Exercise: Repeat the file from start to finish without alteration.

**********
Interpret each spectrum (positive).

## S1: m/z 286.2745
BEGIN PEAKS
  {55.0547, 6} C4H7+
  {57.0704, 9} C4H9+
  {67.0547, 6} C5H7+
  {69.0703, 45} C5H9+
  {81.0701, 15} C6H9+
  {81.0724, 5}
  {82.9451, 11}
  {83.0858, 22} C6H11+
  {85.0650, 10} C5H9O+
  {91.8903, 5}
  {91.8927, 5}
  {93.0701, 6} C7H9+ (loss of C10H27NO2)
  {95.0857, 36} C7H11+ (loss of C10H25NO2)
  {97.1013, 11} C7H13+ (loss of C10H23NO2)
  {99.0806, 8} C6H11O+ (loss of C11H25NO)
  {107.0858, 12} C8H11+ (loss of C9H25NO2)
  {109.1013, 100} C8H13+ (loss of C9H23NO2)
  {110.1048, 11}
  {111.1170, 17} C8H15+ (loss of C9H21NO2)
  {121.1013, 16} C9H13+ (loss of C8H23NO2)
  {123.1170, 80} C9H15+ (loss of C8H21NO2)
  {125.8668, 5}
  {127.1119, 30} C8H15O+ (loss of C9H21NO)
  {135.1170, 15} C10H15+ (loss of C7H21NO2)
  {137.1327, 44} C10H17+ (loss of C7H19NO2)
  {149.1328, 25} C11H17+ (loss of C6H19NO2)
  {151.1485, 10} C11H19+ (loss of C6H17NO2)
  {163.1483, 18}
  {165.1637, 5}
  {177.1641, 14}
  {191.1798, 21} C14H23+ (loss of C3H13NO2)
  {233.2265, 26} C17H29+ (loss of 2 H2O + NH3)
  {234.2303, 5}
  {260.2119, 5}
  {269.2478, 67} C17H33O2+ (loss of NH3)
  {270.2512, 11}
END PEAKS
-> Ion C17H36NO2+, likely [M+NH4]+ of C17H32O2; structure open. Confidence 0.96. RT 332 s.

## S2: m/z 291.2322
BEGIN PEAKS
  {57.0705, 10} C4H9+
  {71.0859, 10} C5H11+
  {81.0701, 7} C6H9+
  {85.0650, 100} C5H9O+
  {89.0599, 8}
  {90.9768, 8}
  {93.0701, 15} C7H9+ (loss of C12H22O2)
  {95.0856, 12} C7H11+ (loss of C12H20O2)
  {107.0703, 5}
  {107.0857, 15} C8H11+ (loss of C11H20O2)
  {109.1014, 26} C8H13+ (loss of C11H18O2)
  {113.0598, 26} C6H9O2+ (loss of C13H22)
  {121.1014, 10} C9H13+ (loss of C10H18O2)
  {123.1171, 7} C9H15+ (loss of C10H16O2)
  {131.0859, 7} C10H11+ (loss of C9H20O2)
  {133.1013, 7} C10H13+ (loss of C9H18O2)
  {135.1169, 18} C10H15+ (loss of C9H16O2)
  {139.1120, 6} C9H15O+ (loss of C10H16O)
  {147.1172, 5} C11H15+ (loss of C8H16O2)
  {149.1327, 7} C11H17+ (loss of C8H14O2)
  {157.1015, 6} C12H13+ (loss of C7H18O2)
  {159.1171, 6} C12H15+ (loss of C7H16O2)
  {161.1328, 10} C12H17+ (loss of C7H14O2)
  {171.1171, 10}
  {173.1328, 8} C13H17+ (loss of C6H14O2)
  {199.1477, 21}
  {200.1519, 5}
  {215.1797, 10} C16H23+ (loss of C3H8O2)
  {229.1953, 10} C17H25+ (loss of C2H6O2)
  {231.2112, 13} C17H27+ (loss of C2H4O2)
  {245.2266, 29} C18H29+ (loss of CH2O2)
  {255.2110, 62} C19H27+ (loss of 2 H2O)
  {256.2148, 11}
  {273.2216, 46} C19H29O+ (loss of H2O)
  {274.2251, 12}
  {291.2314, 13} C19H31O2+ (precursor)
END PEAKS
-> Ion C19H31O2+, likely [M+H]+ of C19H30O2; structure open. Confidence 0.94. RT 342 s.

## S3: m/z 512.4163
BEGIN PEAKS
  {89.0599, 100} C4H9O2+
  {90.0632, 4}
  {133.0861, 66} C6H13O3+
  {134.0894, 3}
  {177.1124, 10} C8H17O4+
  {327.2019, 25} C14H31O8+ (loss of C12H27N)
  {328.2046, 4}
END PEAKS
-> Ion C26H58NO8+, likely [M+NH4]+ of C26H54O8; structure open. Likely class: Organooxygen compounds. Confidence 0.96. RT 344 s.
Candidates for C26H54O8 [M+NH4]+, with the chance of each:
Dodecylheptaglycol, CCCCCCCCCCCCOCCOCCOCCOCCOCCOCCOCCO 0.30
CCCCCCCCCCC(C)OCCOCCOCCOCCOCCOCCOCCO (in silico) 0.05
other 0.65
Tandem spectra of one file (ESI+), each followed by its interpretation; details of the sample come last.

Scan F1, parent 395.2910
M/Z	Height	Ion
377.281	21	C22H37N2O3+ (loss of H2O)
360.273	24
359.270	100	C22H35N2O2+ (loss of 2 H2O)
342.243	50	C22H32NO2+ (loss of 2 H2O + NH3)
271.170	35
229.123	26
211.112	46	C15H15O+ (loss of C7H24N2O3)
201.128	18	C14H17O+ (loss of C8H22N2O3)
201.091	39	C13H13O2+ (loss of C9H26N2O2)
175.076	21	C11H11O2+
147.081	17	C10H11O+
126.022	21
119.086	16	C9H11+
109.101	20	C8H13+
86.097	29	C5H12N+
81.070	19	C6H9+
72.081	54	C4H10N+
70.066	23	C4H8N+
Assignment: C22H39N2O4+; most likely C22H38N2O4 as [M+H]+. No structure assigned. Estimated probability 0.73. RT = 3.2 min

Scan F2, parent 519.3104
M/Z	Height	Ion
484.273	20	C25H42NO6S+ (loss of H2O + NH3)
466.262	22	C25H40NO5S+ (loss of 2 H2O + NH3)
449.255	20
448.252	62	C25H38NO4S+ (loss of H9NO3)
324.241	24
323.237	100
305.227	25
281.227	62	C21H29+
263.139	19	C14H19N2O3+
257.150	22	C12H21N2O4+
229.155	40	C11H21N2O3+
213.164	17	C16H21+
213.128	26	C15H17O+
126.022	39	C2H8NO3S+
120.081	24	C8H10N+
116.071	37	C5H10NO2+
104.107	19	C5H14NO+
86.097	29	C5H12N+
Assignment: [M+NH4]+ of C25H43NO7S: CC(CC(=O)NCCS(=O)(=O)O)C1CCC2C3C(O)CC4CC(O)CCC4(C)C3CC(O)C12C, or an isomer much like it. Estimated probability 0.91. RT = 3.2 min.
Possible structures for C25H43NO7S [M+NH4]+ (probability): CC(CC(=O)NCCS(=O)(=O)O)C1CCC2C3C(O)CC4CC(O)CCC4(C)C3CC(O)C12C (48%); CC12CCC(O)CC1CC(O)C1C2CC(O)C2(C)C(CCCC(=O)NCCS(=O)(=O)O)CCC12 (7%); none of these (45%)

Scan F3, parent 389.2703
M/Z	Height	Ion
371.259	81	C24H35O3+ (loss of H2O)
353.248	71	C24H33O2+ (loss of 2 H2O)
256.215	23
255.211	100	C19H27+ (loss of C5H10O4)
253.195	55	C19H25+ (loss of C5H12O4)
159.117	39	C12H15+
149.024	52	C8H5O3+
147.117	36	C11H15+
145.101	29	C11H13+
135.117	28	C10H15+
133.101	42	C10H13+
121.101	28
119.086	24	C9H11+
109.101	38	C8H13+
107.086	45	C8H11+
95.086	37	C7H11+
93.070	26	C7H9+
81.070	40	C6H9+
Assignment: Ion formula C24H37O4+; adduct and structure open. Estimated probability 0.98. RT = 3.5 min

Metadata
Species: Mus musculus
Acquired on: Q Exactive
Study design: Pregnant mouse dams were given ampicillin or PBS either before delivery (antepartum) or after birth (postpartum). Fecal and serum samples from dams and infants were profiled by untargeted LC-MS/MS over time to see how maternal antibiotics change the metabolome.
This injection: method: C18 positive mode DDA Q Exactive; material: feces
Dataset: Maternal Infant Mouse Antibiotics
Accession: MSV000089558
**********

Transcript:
Interpret each spectrum (positive).

## S1: m/z 286.2745
BEGIN PEAKS
  {55.0547, 6} C4H7+
  {57.0704, 9} C4H9+
  {67.0547, 6} C5H7+
  {69.0703, 45} C5H9+
  {81.0701, 15} C6H9+
  {81.0724, 5}
  {82.9451, 11}
  {83.0858, 22} C6H11+
  {85.0650, 10} C5H9O+
  {91.8903, 5}
  {91.8927, 5}
  {93.0701, 6} C7H9+ (loss of C10H27NO2)
  {95.0857, 36} C7H11+ (loss of C10H25NO2)
  {97.1013, 11} C7H13+ (loss of C10H23NO2)
  {99.0806, 8} C6H11O+ (loss of C11H25NO)
  {107.0858, 12} C8H11+ (loss of C9H25NO2)
  {109.1013, 100} C8H13+ (loss of C9H23NO2)
  {110.1048, 11}
  {111.1170, 17} C8H15+ (loss of C9H21NO2)
  {121.1013, 16} C9H13+ (loss of C8H23NO2)
  {123.1170, 80} C9H15+ (loss of C8H21NO2)
  {125.8668, 5}
  {127.1119, 30} C8H15O+ (loss of C9H21NO)
  {135.1170, 15} C10H15+ (loss of C7H21NO2)
  {137.1327, 44} C10H17+ (loss of C7H19NO2)
  {149.1328, 25} C11H17+ (loss of C6H19NO2)
  {151.1485, 10} C11H19+ (loss of C6H17NO2)
  {163.1483, 18}
  {165.1637, 5}
  {177.1641, 14}
  {191.1798, 21} C14H23+ (loss of C3H13NO2)
  {233.2265, 26} C17H29+ (loss of 2 H2O + NH3)
  {234.2303, 5}
  {260.2119, 5}
  {269.2478, 67} C17H33O2+ (loss of NH3)
  {270.2512, 11}
END PEAKS
-> Ion C17H36NO2+, likely [M+NH4]+ of C17H32O2; structure open. Confidence 0.96. RT 332 s.

## S2: m/z 291.2322
BEGIN PEAKS
  {57.0705, 10} C4H9+
  {71.0859, 10} C5H11+
  {81.0701, 7} C6H9+
  {85.0650, 100} C5H9O+
  {89.0599, 8}
  {90.9768, 8}
  {93.0701, 15} C7H9+ (loss of C12H22O2)
  {95.0856, 12} C7H11+ (loss of C12H20O2)
  {107.0703, 5}
  {107.0857, 15} C8H11+ (loss of C11H20O2)
  {109.1014, 26} C8H13+ (loss of C11H18O2)
  {113.0598, 26} C6H9O2+ (loss of C13H22)
  {121.1014, 10} C9H13+ (loss of C10H18O2)
  {123.1171, 7} C9H15+ (loss of C10H16O2)
  {131.0859, 7} C10H11+ (loss of C9H20O2)
  {133.1013, 7} C10H13+ (loss of C9H18O2)
  {135.1169, 18} C10H15+ (loss of C9H16O2)
  {139.1120, 6} C9H15O+ (loss of C10H16O)
  {147.1172, 5} C11H15+ (loss of C8H16O2)
  {149.1327, 7} C11H17+ (loss of C8H14O2)
  {157.1015, 6} C12H13+ (loss of C7H18O2)
  {159.1171, 6} C12H15+ (loss of C7H16O2)
  {161.1328, 10} C12H17+ (loss of C7H14O2)
  {171.1171, 10}
  {173.1328, 8} C13H17+ (loss of C6H14O2)
  {199.1477, 21}
  {200.1519, 5}
  {215.1797, 10} C16H23+ (loss of C3H8O2)
  {229.1953, 10} C17H25+ (loss of C2H6O2)
  {231.2112, 13} C17H27+ (loss of C2H4O2)
  {245.2266, 29} C18H29+ (loss of CH2O2)
  {255.2110, 62} C19H27+ (loss of 2 H2O)
  {256.2148, 11}
  {273.2216, 46} C19H29O+ (loss of H2O)
  {274.2251, 12}
  {291.2314, 13} C19H31O2+ (precursor)
END PEAKS
-> Ion C19H31O2+, likely [M+H]+ of C19H30O2; structure open. Confidence 0.94. RT 342 s.

## S3: m/z 512.4163
BEGIN PEAKS
  {89.0599, 100} C4H9O2+
  {90.0632, 4}
  {133.0861, 66} C6H13O3+
  {134.0894, 3}
  {177.1124, 10} C8H17O4+
  {327.2019, 25} C14H31O8+ (loss of C12H27N)
  {328.2046, 4}
END PEAKS
-> Ion C26H58NO8+, likely [M+NH4]+ of C26H54O8; structure open. Likely class: Organooxygen compounds. Confidence 0.96. RT 344 s.
Candidates for C26H54O8 [M+NH4]+, with the chance of each:
Dodecylheptaglycol, CCCCCCCCCCCCOCCOCCOCCOCCOCCOCCOCCO 0.30
CCCCCCCCCCC(C)OCCOCCOCCOCCOCCOCCOCCO (in silico) 0.05
other 0.65
Tandem spectra of one file (ESI+), each followed by its interpretation; details of the sample come last.

Scan F1, parent 395.2910
M/Z	Height	Ion
377.281	21	C22H37N2O3+ (loss of H2O)
360.273	24
359.270	100	C22H35N2O2+ (loss of 2 H2O)
342.243	50	C22H32NO2+ (loss of 2 H2O + NH3)
271.170	35
229.123	26
211.112	46	C15H15O+ (loss of C7H24N2O3)
201.128	18	C14H17O+ (loss of C8H22N2O3)
201.091	39	C13H13O2+ (loss of C9H26N2O2)
175.076	21	C11H11O2+
147.081	17	C10H11O+
126.022	21
119.086	16	C9H11+
109.101	20	C8H13+
86.097	29	C5H12N+
81.070	19	C6H9+
72.081	54	C4H10N+
70.066	23	C4H8N+
Assignment: C22H39N2O4+; most likely C22H38N2O4 as [M+H]+. No structure assigned. Estimated probability 0.73. RT = 3.2 min

Scan F2, parent 519.3104
M/Z	Height	Ion
484.273	20	C25H42NO6S+ (loss of H2O + NH3)
466.262	22	C25H40NO5S+ (loss of 2 H2O + NH3)
449.255	20
448.252	62	C25H38NO4S+ (loss of H9NO3)
324.241	24
323.237	100
305.227	25
281.227	62	C21H29+
263.139	19	C14H19N2O3+
257.150	22	C12H21N2O4+
229.155	40	C11H21N2O3+
213.164	17	C16H21+
213.128	26	C15H17O+
126.022	39	C2H8NO3S+
120.081	24	C8H10N+
116.071	37	C5H10NO2+
104.107	19	C5H14NO+
86.097	29	C5H12N+
Assignment: [M+NH4]+ of C25H43NO7S: CC(CC(=O)NCCS(=O)(=O)O)C1CCC2C3C(O)CC4CC(O)CCC4(C)C3CC(O)C12C, or an isomer much like it. Estimated probability 0.91. RT = 3.2 min.
Possible structures for C25H43NO7S [M+NH4]+ (probability): CC(CC(=O)NCCS(=O)(=O)O)C1CCC2C3C(O)CC4CC(O)CCC4(C)C3CC(O)C12C (48%); CC12CCC(O)CC1CC(O)C1C2CC(O)C2(C)C(CCCC(=O)NCCS(=O)(=O)O)CCC12 (7%); none of these (45%)

Scan F3, parent 389.2703
M/Z	Height	Ion
371.259	81	C24H35O3+ (loss of H2O)
353.248	71	C24H33O2+ (loss of 2 H2O)
256.215	23
255.211	100	C19H27+ (loss of C5H10O4)
253.195	55	C19H25+ (loss of C5H12O4)
159.117	39	C12H15+
149.024	52	C8H5O3+
147.117	36	C11H15+
145.101	29	C11H13+
135.117	28	C10H15+
133.101	42	C10H13+
121.101	28
119.086	24	C9H11+
109.101	38	C8H13+
107.086	45	C8H11+
95.086	37	C7H11+
93.070	26	C7H9+
81.070	40	C6H9+
Assignment: Ion formula C24H37O4+; adduct and structure open. Estimated probability 0.98. RT = 3.5 min

Metadata
Species: Mus musculus
Acquired on: Q Exactive
Study design: Pregnant mouse dams were given ampicillin or PBS either before delivery (antepartum) or after birth (postpartum). Fecal and serum samples from dams and infants were profiled by untargeted LC-MS/MS over time to see how maternal antibiotics change the metabolome.
This injection: method: C18 positive mode DDA Q Exactive; material: feces
Dataset: Maternal Infant Mouse Antibiotics
Accession: MSV000089558